In its lifetime, Montreal’s landmark Cinema Imperial has endured almost as much drama as the films shown within it.

But a new player—Quebecor—may be the answer to the building’s struggle to pay off debts and find proper occupants.

The Cinema Imperial had been used primarily as the setting of the World Film Festival, but the festival’s success waned as the years went on. Bills went unpaid, staff quit, and creditors were rapidly closing in.

Now, Quebecor may enter what’s described as a “partnership” with Serge Losique—the current president of the board—and will assume the theatre’s debts.

Losique will remain in his position as president of the board, despite criticism of his handling of both the festival, and the theatre. However, the theater's board of directors will now have six members, with a renewed mandate to "pursue the Imperial's cultural mission and develop its programming in order to make the theatre financially stable," according to a release issued Tuesday.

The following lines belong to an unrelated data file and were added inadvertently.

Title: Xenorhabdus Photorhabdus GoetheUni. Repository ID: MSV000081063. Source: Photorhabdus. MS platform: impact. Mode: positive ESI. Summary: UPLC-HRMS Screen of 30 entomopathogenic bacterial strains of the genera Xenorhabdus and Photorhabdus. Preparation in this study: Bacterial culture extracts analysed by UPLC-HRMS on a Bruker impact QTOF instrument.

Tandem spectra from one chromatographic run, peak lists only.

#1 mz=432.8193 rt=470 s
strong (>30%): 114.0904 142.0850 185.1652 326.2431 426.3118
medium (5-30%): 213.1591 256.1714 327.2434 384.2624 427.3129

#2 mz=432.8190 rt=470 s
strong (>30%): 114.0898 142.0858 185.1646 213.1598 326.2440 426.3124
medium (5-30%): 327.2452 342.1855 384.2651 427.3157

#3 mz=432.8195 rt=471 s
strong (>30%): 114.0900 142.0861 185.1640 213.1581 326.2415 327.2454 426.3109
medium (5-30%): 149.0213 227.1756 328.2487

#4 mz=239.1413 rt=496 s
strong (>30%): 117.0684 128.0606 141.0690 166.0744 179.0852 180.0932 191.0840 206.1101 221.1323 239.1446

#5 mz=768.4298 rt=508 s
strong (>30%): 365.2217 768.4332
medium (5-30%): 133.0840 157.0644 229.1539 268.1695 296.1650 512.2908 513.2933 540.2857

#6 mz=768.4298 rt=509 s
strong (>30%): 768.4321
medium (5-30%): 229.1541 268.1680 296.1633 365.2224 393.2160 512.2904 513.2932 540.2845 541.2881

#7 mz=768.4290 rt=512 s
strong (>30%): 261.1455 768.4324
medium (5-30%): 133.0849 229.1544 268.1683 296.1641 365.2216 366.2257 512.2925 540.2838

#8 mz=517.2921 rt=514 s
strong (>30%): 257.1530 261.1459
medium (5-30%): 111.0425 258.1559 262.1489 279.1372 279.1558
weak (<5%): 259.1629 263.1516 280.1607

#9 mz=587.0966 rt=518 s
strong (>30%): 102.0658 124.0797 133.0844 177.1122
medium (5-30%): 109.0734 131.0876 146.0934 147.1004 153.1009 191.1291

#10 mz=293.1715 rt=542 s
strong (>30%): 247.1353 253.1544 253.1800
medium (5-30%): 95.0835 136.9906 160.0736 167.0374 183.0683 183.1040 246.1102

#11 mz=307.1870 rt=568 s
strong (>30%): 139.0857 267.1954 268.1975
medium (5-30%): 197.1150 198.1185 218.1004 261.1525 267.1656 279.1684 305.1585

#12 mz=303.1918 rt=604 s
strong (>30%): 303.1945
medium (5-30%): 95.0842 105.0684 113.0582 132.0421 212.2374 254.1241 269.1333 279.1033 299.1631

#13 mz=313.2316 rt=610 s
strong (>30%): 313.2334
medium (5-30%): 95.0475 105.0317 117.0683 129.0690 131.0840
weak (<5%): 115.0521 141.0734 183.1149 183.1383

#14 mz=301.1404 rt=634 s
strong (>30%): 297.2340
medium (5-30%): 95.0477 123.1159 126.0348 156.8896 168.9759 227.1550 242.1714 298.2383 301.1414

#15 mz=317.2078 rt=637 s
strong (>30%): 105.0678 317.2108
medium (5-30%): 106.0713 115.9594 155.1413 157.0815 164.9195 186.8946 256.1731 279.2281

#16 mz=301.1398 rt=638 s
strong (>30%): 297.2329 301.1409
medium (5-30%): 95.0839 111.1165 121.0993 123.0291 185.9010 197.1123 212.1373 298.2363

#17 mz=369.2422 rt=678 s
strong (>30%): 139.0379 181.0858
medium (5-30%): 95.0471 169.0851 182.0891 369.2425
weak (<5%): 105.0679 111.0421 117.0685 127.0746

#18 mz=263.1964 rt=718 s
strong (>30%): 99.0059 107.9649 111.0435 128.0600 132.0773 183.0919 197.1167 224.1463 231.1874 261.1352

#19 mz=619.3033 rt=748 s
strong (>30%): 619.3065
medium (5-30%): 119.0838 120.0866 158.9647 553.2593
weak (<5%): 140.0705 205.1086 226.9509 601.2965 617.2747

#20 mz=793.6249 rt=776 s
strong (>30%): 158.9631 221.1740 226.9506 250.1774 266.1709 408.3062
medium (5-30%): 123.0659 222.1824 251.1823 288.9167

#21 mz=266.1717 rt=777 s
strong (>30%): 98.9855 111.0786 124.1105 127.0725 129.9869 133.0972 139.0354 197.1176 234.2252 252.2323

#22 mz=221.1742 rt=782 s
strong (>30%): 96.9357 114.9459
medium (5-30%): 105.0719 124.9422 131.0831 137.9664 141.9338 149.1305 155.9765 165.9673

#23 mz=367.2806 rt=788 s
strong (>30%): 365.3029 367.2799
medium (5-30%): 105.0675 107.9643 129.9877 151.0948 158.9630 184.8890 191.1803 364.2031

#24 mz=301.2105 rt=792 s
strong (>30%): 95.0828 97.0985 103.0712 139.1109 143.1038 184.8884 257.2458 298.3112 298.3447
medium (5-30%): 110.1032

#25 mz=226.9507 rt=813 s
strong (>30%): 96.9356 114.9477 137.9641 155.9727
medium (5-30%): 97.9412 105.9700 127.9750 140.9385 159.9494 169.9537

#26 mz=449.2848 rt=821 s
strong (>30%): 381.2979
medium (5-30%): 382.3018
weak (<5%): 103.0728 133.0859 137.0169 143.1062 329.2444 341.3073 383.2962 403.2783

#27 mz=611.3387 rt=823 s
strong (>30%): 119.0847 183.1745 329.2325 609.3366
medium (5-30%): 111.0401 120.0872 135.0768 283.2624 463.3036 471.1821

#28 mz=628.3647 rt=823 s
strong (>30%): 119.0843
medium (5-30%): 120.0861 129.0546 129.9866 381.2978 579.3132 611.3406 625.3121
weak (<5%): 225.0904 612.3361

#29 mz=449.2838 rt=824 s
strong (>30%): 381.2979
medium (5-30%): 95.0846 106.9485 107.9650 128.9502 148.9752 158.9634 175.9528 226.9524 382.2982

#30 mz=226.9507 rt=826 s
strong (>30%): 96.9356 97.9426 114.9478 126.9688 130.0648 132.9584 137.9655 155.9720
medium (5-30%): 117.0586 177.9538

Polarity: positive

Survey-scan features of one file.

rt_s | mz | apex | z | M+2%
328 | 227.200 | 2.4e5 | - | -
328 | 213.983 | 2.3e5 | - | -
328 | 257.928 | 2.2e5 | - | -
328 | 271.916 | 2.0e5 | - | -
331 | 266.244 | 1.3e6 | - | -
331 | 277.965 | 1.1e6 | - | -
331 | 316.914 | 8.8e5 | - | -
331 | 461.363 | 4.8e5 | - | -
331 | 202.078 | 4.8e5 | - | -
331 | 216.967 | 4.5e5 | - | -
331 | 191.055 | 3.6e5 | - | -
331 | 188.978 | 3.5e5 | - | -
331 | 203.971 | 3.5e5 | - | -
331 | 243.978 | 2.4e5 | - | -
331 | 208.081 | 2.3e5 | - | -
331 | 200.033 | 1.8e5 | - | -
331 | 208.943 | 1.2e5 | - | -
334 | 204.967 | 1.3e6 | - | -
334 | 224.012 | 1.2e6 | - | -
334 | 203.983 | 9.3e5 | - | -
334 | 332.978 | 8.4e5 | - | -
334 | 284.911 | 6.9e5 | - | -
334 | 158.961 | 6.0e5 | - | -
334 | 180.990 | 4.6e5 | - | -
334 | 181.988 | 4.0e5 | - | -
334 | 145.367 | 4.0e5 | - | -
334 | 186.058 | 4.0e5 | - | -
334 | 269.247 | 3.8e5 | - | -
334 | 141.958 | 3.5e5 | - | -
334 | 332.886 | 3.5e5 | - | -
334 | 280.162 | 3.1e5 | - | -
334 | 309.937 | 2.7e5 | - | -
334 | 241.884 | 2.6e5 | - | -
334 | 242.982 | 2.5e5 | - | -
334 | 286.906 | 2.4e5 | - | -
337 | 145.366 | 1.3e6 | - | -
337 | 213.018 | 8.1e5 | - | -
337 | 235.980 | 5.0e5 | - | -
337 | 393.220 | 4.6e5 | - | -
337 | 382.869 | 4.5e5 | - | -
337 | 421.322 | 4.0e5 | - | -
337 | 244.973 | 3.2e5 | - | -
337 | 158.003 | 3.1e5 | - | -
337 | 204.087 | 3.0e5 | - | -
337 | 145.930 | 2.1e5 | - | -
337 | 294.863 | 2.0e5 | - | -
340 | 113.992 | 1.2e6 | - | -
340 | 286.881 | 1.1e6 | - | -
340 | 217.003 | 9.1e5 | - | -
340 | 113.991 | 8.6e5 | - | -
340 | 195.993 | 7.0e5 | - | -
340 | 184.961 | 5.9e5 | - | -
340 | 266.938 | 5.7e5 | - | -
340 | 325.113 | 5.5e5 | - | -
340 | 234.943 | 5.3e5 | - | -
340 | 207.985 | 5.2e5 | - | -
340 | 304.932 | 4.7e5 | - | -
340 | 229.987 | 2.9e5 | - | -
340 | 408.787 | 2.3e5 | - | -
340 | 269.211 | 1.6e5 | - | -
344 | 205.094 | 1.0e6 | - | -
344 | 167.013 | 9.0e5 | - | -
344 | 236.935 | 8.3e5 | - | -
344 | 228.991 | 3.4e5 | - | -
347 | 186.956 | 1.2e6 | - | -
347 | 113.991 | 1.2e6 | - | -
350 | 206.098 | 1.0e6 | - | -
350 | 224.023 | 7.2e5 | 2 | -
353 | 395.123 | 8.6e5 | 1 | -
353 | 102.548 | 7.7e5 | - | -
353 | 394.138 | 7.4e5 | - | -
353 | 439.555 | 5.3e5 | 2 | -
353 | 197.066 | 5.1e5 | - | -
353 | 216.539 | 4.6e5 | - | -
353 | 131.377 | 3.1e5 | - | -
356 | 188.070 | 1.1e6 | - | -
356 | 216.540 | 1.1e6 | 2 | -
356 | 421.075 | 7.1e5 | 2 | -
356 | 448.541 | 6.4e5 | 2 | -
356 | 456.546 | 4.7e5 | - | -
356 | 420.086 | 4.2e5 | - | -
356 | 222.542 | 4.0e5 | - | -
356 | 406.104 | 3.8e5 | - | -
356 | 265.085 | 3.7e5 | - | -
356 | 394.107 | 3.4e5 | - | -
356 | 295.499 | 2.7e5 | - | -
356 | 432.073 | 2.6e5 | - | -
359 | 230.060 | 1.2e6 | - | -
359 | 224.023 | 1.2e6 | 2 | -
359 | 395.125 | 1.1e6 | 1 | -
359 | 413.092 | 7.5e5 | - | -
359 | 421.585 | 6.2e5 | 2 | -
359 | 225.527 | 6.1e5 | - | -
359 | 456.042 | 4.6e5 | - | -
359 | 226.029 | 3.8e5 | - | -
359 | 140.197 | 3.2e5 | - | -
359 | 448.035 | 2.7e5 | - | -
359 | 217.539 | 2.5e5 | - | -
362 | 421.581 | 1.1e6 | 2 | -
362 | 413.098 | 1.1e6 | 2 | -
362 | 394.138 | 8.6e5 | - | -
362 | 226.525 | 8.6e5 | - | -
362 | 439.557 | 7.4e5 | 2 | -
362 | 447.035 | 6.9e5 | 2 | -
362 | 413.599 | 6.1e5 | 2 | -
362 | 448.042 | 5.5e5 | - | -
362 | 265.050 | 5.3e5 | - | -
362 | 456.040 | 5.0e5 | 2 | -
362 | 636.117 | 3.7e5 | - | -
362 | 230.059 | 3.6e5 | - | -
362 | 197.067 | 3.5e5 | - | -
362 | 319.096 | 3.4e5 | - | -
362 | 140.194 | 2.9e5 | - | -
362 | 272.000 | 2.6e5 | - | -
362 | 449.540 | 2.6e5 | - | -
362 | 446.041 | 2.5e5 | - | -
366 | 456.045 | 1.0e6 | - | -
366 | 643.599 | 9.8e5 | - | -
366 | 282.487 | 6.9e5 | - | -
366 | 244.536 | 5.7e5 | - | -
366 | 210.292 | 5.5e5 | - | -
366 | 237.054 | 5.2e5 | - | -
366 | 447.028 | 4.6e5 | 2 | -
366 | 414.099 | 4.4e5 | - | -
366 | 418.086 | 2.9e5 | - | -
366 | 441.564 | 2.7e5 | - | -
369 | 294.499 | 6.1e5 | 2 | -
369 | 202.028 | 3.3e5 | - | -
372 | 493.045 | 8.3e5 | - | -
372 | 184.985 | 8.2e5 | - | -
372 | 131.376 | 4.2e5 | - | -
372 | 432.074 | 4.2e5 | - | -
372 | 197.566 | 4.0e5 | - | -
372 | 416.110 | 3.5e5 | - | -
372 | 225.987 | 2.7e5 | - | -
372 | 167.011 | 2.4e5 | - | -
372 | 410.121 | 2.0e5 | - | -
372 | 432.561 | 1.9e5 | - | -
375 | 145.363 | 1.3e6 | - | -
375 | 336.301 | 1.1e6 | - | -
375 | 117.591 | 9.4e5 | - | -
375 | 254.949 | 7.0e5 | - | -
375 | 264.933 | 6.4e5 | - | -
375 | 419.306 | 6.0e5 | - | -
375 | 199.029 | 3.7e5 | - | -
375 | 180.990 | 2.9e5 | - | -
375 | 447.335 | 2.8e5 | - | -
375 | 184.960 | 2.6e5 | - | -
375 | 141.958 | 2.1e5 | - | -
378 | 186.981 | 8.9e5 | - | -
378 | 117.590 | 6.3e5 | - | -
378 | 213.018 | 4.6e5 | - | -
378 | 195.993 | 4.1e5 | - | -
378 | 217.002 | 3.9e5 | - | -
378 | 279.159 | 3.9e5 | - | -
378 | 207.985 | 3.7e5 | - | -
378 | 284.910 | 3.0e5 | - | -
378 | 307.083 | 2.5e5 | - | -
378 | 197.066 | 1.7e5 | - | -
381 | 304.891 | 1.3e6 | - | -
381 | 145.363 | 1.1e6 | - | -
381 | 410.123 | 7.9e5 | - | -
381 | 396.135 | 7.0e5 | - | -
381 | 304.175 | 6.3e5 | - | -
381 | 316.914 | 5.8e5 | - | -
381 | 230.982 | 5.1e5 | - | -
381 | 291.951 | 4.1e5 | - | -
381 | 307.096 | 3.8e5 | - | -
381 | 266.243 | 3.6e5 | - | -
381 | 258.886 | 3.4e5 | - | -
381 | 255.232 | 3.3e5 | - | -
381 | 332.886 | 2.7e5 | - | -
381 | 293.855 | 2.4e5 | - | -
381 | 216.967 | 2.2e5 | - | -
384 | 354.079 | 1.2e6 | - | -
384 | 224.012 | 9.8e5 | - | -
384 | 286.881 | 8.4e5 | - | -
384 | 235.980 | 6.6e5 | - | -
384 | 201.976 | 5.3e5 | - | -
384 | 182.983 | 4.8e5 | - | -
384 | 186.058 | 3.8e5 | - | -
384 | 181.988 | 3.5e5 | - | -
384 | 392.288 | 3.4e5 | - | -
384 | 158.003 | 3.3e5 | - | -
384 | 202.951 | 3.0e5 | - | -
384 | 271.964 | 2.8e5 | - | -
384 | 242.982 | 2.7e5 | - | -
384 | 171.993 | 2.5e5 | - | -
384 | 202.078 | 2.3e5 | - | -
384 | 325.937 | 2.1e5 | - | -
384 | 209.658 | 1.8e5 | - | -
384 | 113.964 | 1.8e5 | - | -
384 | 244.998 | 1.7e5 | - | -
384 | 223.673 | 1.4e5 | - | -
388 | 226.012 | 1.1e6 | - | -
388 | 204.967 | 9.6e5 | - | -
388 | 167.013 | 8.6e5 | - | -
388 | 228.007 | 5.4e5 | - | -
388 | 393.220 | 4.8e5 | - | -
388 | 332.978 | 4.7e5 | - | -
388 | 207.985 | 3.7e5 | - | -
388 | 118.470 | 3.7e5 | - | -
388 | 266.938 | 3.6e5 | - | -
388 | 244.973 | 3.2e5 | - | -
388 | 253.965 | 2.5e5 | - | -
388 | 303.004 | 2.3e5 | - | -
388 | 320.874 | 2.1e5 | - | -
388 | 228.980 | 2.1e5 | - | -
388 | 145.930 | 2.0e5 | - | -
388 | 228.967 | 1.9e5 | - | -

"Preserving our cultural heritage is a core commitment for Quebecor," Pierre Karl Péladeau, President and CEO of Quebecor, said in a statement. "Our support will ensure the survival of a cultural and architectural gem located in the heart of Montréal's Quartier des spectacles. We will also put Quebecor's strength behind the Imperial Theatre so it can realize its full potential and recover its old majesty. 

However, questions remain about whether the 41st World Film Festival will go on as planned as of August 24th. Losique refused to comment on the matter.

However, finding a solution to the building’s financial woes is essential if the city wants to preserve the building as a heritage site—and these solutions will only prove successful on a long-term basis.

“Today it might be a press conference, but this is a historic building that has to remain for the next 50 years – so we can’t find a solution for just the next coming up weeks,” said Dinu Bumbaru of Heritage Montreal.

For cinephiles like Philippe Spurrelle, the Imperial is much more than just a slice of cinematic heritage.

“This is one of the last remaining cinema-type venues in the city, and for that reason alone I think it should be preserved,” Spurrelle told CTV Montreal.

The cinema opened in April of 1913, with a seating capacity of 2,300 people.

Over the next 80 years, the establishment would change ownership approximately five times, and undergo numerous renovations and name changes.

The Montreal World Film Festival was inaugurated in 1977, and is known as one of Canada’s oldest international film festivals.